elements signifying that they are currently out of reach of the crane. This would
indicate that the superintendent can move the crane closer to encompass the whole
building.

The last thing we


experienced when finishing up
our final crane program for our
smallest crane was that we
noticed its lift capacity was more
than enough to lift all of the steel
in our sample project. When we
noticed this, we decided that it wasnt necessary to model the next two larger
cranes. Instead, we focused on adding the modifications of the boom length on the
crane we already had. In the end, we created one crane option with three different
set ups available to go with that crane. We were able to successfully load all of the
steel elements from a Revit project as well as their specific locations. We also were
able to load and place the crane on the jobsite and select that crane as the location
to measure the distance from. We were successful in incorporating factors including
the cranes specific jib lengths and reach radius, lifting capacity and weight of all
the steel elements. Using this information, we were able to simulate whether or not
steel elements on a job site could be successfully picked up based on their weight
and distance from the crane. The picture to the right shows the Dynamo file for our
smallest crane the Peiner SK 315 17.5 ton 2 Part Line with 131-foot boom length.
The other two crane files are similar except for the weight parameters of lift
capacities and there are more nodes to the right since those cranes have longer
boom lengths.
Last week we came to the realization that our original testing procedures
would have to be altered due to changes in our final product. As previously stated,
we decided to change our product to utilize one crane with three different boom

lengths instead of three vastly different cranes. Since we made this change, we
were forced to change how our testing would be carried out. Test one was kept the
same, but we ended up combining tests two and three. Test two was originally
testing for accuracy by having the user select a crane that was most similar to one
used on a previous project. However, by only using one crane in our program we
realized that the chances of that crane matching what was previously used were
very slim. Therefore, we eliminated the previous project aspect of testing. Instead,
we are testing both time and accuracy of users experience with our program on a
new construction project. Since test two and three were combined, we also
combined the survey questions for said tests.
After we finished our program and altered our testing methods, we created
our instructions for users. We came up with step by step instructions for both tests.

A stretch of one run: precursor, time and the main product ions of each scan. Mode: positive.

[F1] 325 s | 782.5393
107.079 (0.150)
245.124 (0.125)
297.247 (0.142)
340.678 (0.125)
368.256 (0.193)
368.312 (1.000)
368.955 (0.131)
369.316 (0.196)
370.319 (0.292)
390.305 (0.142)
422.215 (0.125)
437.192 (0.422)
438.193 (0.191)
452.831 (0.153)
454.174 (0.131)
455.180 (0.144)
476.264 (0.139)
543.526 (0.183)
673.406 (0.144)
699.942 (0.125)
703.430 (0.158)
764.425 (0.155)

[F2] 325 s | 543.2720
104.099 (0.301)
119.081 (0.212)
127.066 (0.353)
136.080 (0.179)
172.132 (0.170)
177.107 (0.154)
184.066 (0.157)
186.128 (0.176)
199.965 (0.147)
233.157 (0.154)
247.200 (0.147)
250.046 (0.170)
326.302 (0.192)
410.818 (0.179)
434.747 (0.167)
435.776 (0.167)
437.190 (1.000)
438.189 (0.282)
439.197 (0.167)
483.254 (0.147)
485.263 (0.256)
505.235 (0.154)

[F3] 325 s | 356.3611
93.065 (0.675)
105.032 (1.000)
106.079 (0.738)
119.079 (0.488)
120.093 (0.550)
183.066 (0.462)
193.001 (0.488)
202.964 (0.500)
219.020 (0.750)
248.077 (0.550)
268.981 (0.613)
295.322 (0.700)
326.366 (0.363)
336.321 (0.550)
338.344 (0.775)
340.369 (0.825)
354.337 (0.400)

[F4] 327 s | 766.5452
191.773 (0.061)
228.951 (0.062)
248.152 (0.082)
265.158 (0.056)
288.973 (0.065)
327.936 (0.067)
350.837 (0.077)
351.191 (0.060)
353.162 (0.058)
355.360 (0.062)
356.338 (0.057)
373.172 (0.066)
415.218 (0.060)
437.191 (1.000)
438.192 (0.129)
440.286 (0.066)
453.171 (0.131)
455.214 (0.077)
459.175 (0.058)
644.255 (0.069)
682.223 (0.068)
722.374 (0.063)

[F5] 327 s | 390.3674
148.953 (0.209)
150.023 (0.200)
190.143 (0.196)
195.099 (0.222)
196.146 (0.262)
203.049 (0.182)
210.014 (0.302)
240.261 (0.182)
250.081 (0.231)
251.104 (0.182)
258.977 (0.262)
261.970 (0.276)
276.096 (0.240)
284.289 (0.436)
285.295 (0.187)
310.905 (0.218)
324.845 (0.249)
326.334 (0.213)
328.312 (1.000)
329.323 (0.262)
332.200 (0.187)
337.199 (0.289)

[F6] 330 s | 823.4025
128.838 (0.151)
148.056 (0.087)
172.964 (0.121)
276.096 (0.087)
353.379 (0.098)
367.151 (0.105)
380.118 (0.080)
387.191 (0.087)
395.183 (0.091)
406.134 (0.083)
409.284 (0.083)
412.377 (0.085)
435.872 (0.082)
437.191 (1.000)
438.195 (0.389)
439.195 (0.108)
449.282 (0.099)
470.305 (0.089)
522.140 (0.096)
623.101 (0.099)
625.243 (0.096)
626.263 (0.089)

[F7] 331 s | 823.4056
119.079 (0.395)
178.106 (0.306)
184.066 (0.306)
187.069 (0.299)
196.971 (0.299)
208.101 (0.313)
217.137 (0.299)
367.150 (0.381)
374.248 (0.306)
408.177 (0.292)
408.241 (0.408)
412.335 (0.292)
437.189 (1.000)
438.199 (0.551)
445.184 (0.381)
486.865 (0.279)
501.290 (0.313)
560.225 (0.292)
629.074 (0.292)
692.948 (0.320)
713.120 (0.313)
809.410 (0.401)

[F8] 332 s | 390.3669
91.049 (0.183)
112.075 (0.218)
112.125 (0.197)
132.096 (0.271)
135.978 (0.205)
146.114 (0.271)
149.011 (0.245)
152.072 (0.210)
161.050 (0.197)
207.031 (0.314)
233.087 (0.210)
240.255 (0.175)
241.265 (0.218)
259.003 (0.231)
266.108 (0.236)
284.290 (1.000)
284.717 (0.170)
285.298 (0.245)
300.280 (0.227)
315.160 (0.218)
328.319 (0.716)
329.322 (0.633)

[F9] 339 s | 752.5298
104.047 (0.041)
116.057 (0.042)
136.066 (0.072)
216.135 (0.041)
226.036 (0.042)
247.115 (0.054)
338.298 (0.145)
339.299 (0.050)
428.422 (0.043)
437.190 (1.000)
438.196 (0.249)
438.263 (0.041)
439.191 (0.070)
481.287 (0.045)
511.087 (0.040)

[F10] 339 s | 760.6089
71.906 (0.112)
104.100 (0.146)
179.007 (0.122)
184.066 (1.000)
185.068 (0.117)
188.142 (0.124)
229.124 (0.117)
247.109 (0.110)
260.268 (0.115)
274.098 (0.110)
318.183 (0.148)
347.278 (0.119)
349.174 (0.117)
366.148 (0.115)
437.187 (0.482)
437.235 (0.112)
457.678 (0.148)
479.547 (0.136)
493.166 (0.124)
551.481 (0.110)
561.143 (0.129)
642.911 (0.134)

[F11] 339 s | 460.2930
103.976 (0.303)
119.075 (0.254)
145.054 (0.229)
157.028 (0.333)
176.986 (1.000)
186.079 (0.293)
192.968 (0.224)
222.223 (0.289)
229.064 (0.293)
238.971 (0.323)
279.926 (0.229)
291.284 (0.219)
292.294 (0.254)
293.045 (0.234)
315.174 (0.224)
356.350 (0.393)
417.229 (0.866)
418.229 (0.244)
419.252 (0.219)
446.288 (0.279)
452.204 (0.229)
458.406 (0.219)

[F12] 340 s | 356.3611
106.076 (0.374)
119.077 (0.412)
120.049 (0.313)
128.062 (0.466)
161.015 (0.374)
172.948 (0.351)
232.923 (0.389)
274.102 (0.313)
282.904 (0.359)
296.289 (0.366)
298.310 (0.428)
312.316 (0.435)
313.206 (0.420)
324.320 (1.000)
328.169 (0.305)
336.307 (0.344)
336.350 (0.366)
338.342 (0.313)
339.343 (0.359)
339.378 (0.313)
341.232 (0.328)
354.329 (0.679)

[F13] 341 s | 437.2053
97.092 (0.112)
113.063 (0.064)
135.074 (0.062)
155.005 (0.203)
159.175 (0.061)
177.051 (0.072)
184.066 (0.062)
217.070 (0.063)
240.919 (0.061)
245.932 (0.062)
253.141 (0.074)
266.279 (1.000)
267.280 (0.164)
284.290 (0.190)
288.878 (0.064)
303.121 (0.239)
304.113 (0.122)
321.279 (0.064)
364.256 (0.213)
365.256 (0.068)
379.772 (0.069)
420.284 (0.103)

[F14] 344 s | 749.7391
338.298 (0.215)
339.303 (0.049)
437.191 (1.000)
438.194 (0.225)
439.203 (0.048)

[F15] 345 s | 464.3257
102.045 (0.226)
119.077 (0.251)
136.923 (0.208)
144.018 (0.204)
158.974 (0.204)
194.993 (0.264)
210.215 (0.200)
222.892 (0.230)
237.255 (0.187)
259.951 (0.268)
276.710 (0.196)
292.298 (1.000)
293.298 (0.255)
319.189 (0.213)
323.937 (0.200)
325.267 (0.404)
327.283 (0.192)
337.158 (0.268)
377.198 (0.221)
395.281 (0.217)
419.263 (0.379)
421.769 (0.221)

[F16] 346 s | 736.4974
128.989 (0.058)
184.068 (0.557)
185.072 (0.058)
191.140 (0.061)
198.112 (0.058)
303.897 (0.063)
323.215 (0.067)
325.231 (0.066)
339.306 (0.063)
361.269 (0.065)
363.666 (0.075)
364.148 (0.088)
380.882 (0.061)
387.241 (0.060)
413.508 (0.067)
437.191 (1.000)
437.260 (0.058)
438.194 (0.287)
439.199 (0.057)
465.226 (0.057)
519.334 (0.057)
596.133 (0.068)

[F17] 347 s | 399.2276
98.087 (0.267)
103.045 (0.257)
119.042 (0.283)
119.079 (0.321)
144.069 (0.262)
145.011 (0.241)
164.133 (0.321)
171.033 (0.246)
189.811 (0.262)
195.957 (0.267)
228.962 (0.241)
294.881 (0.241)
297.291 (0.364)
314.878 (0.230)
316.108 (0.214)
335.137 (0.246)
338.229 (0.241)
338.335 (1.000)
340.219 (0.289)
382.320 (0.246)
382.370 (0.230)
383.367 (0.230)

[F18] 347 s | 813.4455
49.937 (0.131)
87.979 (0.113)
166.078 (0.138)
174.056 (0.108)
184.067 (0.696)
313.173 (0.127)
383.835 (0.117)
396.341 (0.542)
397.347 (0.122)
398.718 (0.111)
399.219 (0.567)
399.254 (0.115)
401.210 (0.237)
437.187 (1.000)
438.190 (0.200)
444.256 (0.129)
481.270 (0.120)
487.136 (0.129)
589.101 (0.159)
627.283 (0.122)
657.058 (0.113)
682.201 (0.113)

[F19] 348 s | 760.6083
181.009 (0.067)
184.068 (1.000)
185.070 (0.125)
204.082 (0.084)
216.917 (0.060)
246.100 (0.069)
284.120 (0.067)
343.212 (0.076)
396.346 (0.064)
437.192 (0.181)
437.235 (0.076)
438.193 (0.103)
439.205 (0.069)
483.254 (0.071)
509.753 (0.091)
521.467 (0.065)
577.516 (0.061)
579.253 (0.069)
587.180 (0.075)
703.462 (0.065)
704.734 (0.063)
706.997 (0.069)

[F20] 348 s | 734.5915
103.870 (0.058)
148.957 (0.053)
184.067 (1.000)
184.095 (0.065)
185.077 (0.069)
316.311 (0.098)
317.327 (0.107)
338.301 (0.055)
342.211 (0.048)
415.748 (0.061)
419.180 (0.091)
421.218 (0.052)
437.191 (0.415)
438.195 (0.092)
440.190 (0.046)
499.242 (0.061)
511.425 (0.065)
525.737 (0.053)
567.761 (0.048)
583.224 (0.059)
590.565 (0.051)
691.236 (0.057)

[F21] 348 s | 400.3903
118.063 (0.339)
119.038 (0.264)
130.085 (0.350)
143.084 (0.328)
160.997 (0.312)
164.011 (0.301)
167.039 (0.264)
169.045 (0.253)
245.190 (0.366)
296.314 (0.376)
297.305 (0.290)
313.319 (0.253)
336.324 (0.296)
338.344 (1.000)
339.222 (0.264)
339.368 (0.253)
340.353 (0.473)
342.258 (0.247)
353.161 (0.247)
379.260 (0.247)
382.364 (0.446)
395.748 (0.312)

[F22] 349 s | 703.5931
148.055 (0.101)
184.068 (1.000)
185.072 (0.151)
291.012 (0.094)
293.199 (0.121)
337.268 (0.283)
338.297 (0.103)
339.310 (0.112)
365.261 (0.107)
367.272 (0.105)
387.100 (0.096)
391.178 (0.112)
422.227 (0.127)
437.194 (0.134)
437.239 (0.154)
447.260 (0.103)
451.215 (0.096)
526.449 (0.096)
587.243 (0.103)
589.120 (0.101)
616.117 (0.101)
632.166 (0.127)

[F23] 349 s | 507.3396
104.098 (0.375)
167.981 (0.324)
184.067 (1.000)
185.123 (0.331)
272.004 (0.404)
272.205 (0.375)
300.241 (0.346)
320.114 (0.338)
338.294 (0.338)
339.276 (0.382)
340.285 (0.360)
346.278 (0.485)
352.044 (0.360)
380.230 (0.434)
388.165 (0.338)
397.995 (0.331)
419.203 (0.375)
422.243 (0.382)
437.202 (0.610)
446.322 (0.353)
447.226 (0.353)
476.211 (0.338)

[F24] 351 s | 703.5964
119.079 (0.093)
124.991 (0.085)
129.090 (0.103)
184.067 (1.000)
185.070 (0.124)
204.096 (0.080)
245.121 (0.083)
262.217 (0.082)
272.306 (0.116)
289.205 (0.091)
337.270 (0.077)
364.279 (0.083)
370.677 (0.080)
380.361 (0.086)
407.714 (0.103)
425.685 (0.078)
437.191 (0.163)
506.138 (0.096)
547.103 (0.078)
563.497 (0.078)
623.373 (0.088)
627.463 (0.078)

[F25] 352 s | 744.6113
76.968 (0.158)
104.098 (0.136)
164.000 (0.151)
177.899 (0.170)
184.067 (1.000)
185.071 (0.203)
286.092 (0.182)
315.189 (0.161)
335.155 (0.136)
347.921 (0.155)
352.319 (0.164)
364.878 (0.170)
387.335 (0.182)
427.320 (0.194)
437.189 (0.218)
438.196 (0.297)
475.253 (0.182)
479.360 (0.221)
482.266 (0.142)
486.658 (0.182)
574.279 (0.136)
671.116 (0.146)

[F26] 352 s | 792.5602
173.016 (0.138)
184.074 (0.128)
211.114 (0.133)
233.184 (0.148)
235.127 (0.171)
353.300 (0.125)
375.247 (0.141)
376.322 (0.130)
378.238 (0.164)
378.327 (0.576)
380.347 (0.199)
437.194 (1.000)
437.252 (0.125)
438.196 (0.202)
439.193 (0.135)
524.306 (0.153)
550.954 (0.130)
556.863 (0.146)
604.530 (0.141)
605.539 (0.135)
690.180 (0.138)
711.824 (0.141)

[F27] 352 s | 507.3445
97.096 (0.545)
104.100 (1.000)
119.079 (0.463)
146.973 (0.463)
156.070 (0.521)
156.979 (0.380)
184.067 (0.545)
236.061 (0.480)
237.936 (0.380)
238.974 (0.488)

Because test one focuses on usability, we are having both students and
superintendents complete this test. We hope that by the end they can understand
and be comfortable with using our program. For the usability test, we began with
directions of how to download Dynamo if applicable. Next we instructed users to
open the project in Revit and then open Dynamo. We then instructed them to open
the smallest tower crane program which is the Peiner SK 315 - 17.5t - 2 Part Line 131 ft. Each of our steps have very detailed description of what users need to do
and we also provided the users some notes if certain conditions occur. Once the
Dynamo file is open, there are only two main inputs required. We instruct them to
select the structural components and then load and place the tower crane roughly
60 to 80 feet from the model and then select it as the crane location in Dynamo.
After that, they run our program and observe the color code output. According to
our expectations, most of the model should be out of reach so the elements were

changed to orange. Everything that is green is within range of the crane and also
able to be picked up based on the weight. Then, we asked users to move the crane
closer to the building (roughly 10 to 20 feet away) and run the simulation again.
They can now observe that even though the crane is extremely close to the
building, there are still orange elements that indicate that not everything is within
range of the crane. They can also observe that everything that is within range is still
green (and not red) which indicates that the weight of the elements is within the
lifting capabilities of the crane at that location. Since there are still elements are out
of range, our next instruction is change to a larger crane. We instruct them to close
the current Dynamo crane file and open the Peiner SK 315 - 17.5t - 2 Part Line - 229
ft. Users must then re-select the steel elements and crane in Dynamo and also
move the crane back to its original location 60 to 80 feet away from the building.
They then run the simulation again and can see that most of the structure turns to
green. Lastly, we instruct them to move the tower crane closer which then turns all
of the building green symbolizing that the crane is in an optimal location. Users are
finally instructed to complete the corresponding survey for test one.
As previously stated, we ended up combing test two and three into one single
test to incorporate both accuracy and time. This test is designed for experienced
project superintendents. After they finish our usability test and get familiar with our